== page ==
SYNOPSIS
use Math::PlanePath::QuadricCurve;
my $path = Math::PlanePath::QuadricCurve->new;
my ($x, $y) = $path->n_to_xy (123);
DESCRIPTION
This is a self-similar zig-zag of eight segments,
18-19 5 | | 16-17 20 23-24 4 | | | | 15-14 21-22 25-26 3 | | 11-12-13 29-28-27 2 | | 2--3 10--9 30-31 58-59 ... 1 | | | | | | | 0--1 4 7--8 32 56-57 60 63-64 <- Y=0 | | | | | | 5--6 33-34 55-54 61-62 -1 | | 37-36-35 51-52-53 -2 | | 38-39 42-43 50-49 -3 | | | | 40-41 44 47-48 -4 | | 45-46 -5 ^ X=0 1 2 3 4 5 6 7 8 9 10 11 12 13 14 15 16
The base figure is the initial N=0 to N=8,
2---3 | | 0---1 4 7---8 | | 5---6
It then repeats, turned to follow edge directions, so N=8 to N=16 is the same shape going upwards, then N=16 to N=24 across, N=24 to N=32 downwards, etc.
The result is the base at ever greater scale extending to the right and with wiggly lines making up the segments. The wiggles don't overlap.
The name "QuadricCurve" here is a slight mistake. Mandelbrot (``Fractal Geometry of Nature'' 1982 page 50) calls any islands initiated from a square ``quadric'', only one of which is with sides by this eight segment expansion. This curve expansion also appears (unnamed) in Mandelbrot's ``How Long is the Coast of Britain'', 1967.
Level Ranges
A given replication extends to
Nlevel = 8^level X = 4^level Y = 0 Ymax = 4^0 + 4^1 + ... + 4^level # 11...11 in base 4 = (4^(level+1) - 1) / 3 Ymin = - Ymax
Turn
The sequence of turns made by the curve is straightforward. In the base 8 (octal) representation of N, the lowest non-zero digit gives the turn
low digit turn (degrees) --------- -------------- 1 +90 2 -90 3 -90 4 0 5 +90 6 +90 7 -90
When the least significant digit is non-zero it determines the turn, to make the base N=0 to N=8 shape. When the low digit is zero it's instead the next level up, the N=0,8,16,24,etc shape which is in control, applying a turn for the subsequent base part. So for example at N=16 = 20 octal 20 is a turn -90 degrees.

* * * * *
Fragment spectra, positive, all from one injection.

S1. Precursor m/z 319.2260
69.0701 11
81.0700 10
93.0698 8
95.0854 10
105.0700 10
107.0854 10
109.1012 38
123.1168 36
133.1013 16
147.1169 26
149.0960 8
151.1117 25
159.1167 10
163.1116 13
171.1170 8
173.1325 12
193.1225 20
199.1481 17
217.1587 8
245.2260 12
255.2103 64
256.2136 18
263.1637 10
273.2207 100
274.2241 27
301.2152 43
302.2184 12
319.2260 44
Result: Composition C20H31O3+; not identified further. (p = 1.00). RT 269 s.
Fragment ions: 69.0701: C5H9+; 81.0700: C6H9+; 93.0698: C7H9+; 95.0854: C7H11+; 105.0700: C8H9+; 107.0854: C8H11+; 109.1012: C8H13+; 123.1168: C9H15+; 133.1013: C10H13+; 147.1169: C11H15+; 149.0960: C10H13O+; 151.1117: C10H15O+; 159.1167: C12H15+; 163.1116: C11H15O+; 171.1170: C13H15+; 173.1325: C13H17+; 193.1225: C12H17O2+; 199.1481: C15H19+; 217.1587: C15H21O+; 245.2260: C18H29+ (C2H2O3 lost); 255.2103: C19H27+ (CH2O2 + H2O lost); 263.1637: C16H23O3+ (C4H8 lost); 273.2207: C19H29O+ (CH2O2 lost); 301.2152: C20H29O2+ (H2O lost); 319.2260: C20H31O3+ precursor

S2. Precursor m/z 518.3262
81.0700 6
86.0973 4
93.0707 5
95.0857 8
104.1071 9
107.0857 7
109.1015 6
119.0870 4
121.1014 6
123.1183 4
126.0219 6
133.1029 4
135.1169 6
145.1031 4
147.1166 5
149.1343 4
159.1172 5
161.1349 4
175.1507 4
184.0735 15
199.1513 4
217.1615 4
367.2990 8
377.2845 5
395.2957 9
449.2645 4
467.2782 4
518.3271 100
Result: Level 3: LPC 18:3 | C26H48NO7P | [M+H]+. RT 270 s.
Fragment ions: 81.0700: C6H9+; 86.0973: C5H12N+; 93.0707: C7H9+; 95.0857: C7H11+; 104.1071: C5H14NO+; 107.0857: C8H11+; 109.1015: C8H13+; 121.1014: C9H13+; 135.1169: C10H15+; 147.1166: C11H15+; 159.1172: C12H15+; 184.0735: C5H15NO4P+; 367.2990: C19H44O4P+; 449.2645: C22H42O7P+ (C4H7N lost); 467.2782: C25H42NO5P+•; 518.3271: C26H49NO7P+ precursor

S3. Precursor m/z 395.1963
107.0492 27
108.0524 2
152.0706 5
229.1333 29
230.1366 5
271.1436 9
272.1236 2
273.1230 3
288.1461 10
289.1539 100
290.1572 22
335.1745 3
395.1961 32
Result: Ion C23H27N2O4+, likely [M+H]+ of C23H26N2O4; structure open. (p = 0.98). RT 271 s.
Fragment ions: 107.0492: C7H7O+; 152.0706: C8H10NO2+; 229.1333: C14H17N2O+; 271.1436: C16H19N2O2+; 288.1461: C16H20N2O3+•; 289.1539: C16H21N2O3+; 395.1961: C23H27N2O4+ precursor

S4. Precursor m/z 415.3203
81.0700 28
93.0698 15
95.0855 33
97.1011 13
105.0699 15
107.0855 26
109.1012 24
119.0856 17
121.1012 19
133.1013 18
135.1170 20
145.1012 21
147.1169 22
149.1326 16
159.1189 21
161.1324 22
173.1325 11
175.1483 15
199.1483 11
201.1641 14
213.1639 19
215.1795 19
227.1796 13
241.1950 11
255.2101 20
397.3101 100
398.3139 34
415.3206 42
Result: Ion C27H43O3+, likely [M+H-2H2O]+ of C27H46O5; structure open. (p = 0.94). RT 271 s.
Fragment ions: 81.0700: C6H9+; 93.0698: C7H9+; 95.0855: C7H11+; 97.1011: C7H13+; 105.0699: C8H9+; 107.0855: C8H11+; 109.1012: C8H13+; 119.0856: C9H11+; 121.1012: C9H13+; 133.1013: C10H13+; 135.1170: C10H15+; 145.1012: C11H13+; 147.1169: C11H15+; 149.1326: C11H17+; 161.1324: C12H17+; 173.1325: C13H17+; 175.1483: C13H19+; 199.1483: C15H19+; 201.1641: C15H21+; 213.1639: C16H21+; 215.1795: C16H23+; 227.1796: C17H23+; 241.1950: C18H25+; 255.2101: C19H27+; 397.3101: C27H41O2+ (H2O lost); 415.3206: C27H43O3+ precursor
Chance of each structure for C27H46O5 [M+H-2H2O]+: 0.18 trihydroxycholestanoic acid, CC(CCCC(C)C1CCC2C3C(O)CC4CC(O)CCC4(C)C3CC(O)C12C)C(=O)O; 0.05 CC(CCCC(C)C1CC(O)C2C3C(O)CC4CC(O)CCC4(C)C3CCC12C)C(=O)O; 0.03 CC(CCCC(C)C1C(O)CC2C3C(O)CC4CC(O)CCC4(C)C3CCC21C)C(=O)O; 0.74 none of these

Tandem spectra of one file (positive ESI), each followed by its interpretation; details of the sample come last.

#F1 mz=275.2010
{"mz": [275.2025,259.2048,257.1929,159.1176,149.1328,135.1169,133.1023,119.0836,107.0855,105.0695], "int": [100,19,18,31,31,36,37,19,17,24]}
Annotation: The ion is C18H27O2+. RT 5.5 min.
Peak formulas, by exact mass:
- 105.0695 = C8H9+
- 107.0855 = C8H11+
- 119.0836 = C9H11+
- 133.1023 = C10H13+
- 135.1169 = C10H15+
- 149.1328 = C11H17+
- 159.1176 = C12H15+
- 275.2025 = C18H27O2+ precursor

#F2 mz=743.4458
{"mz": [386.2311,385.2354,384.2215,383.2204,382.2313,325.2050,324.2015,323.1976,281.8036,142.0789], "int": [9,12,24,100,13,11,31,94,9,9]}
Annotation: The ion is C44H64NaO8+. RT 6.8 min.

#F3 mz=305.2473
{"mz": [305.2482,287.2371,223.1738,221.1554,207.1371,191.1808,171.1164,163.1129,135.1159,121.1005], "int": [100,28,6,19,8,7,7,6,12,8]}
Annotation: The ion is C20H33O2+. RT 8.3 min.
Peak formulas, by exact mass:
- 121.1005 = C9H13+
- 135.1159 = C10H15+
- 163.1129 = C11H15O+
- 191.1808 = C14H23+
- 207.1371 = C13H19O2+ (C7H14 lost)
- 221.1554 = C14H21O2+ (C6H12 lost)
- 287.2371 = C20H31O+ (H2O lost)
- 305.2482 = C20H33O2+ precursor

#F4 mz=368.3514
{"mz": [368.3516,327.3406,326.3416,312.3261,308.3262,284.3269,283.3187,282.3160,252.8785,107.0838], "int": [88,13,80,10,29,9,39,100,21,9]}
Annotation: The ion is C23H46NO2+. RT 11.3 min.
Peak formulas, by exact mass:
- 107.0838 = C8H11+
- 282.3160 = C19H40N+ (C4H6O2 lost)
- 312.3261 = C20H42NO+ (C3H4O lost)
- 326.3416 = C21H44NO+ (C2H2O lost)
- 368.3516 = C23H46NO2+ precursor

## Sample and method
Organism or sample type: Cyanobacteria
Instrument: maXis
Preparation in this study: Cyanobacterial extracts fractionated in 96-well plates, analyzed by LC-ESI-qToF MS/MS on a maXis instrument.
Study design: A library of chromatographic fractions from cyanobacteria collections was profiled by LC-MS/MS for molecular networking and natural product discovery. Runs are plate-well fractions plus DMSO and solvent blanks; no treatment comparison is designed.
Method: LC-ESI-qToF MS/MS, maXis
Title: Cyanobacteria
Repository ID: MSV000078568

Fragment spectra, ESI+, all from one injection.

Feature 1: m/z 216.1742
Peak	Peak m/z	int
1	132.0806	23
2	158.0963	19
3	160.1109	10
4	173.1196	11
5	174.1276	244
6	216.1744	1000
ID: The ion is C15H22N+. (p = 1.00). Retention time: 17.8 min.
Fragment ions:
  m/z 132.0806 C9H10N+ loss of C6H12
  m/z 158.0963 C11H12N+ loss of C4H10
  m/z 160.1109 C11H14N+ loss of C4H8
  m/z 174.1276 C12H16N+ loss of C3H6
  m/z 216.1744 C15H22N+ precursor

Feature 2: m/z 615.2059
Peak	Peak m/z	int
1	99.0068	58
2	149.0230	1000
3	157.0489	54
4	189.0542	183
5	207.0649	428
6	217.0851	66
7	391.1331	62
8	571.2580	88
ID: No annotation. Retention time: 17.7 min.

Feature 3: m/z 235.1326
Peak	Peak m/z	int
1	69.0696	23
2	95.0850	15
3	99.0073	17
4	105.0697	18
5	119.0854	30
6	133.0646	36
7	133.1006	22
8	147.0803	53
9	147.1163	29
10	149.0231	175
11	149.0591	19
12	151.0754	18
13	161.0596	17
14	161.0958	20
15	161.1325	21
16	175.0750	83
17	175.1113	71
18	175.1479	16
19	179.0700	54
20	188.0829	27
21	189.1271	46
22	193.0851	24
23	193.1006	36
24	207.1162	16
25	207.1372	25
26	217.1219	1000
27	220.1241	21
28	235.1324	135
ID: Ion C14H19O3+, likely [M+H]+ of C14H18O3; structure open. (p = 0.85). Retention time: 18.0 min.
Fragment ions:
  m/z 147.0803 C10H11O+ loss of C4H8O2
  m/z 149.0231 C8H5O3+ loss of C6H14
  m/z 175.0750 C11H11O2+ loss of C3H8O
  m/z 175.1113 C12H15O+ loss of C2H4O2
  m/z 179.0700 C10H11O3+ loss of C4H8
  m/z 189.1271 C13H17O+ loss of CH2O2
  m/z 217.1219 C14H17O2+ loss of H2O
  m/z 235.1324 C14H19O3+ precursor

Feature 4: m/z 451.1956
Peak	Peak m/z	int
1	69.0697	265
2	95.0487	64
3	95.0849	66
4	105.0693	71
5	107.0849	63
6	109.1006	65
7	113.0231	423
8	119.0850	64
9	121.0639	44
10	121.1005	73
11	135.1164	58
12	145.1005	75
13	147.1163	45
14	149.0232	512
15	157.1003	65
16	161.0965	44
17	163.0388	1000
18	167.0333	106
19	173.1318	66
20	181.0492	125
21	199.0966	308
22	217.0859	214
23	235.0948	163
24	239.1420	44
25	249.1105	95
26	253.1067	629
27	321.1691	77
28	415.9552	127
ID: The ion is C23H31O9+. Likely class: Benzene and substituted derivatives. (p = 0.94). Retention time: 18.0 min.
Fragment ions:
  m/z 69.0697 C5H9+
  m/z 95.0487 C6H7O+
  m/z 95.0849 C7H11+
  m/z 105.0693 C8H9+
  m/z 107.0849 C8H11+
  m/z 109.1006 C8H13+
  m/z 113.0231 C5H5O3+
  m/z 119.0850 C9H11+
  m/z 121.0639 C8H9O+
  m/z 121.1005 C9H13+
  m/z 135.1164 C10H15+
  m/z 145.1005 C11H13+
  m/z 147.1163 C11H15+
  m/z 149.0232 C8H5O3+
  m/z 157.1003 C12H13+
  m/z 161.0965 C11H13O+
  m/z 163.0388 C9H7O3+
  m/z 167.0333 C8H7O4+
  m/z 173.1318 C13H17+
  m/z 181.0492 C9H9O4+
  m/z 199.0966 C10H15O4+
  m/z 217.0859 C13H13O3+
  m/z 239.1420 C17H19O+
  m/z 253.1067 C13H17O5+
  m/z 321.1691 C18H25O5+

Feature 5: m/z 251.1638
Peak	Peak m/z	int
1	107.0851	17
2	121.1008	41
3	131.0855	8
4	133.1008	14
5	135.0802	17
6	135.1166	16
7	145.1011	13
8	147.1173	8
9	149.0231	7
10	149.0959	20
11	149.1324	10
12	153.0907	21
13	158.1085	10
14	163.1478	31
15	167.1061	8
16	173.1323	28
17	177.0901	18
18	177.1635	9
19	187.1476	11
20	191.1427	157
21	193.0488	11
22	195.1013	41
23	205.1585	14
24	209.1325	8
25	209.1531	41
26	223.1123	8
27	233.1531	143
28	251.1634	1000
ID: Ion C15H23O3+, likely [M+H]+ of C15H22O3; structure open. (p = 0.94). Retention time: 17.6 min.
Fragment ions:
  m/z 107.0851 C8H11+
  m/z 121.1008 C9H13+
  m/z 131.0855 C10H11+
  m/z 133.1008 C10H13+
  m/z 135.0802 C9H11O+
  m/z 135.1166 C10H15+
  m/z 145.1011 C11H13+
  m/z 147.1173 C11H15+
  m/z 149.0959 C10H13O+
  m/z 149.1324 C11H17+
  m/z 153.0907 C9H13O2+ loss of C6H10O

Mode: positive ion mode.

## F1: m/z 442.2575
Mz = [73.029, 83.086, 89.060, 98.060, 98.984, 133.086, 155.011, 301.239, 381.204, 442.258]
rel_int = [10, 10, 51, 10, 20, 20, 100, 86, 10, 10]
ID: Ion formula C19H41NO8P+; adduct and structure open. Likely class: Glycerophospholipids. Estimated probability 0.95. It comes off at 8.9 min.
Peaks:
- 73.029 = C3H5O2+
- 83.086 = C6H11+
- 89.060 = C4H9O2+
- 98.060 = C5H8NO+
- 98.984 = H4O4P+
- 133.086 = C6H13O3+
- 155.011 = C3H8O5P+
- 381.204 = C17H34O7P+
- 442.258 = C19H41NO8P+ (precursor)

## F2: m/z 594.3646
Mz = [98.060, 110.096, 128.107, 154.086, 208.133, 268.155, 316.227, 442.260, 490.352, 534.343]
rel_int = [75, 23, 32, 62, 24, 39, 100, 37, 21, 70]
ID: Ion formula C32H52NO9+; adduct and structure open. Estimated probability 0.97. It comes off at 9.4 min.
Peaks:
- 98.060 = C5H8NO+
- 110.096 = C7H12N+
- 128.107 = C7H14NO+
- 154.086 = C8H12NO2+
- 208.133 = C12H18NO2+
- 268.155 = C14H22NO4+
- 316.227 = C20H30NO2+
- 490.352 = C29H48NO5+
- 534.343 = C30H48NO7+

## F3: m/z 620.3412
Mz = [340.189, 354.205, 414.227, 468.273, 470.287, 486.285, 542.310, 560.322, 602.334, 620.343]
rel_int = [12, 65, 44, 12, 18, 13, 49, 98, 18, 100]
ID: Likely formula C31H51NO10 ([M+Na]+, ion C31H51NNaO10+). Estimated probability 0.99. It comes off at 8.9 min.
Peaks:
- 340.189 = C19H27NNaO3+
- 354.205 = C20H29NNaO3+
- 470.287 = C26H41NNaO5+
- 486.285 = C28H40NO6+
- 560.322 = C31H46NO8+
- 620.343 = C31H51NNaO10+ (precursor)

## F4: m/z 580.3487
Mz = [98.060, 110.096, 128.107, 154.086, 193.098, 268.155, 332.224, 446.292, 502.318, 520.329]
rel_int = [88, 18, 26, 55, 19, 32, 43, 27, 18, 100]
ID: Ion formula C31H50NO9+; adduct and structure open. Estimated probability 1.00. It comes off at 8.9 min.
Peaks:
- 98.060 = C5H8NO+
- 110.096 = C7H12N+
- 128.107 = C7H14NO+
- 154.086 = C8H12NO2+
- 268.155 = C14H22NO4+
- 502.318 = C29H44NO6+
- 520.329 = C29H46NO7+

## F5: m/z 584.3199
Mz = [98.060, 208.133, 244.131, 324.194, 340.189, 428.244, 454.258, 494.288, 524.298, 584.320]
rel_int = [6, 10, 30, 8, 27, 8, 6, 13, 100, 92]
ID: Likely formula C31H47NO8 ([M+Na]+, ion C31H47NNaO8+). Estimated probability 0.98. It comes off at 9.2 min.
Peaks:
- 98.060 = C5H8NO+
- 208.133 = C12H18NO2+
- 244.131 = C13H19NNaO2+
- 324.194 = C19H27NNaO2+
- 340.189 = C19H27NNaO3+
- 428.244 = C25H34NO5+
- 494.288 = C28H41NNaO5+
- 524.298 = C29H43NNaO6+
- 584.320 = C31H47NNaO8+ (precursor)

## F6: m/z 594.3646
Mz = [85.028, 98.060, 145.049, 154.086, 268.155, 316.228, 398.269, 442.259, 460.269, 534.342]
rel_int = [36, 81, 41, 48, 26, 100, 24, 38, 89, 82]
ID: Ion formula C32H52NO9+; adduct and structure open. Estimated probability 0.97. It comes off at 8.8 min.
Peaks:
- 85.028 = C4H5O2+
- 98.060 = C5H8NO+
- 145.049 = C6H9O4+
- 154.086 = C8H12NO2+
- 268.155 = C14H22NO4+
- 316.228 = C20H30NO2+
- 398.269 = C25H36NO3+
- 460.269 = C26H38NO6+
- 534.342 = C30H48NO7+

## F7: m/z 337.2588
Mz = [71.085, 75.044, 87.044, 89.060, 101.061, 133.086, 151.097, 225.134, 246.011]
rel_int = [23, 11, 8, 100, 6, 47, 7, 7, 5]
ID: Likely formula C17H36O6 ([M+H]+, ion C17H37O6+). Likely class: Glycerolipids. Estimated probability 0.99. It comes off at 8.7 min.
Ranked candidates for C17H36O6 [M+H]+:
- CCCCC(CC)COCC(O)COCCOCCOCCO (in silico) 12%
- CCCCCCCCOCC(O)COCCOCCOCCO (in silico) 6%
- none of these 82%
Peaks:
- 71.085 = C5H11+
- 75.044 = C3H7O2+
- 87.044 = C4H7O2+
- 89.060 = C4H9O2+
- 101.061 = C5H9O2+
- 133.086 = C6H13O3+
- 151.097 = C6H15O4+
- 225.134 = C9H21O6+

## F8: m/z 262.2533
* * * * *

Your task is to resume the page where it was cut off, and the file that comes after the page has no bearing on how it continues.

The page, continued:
FUNCTIONS
See ``FUNCTIONS'' in Math::PlanePath for behaviour common to all path classes.- "$path = Math::PlanePath::QuadricCurve->new ()"
- Create and return a new path object.
- "($x,$y) = $path->n_to_xy ($n)"
- Return the X,Y coordinates of point number $n on the path. Points begin at 0 and if "$n < 0" then the return is an empty list.
Level Methods
- "($n_lo, $n_hi) = $path->level_to_n_range($level)"
- Return "(0, 8**$level)".
OEIS
Entries in Sloane's Online Encyclopedia of Integer Sequences related to this path include
- <http://oeis.org/A133851> (etc)
A133851 Y at N=2^k, being successive powers 2^j at k=1mod4
LICENSE
Copyright 2011, 2012, 2013, 2014, 2015, 2016 Kevin RydeThis file is part of Math-PlanePath.
Math-PlanePath is free software; you can redistribute it and/or modify it under the terms of the GNU General Public License as published by the Free Software Foundation; either version 3, or (at your option) any later version.
Math-PlanePath is distributed in the hope that it will be useful, but WITHOUT ANY WARRANTY; without even the implied warranty of MERCHANTABILITY or FITNESS FOR A PARTICULAR PURPOSE. See the GNU General Public License for more details.
You should have received a copy of the GNU General Public License along with Math-PlanePath. If not, see <http://www.gnu.org/licenses/>.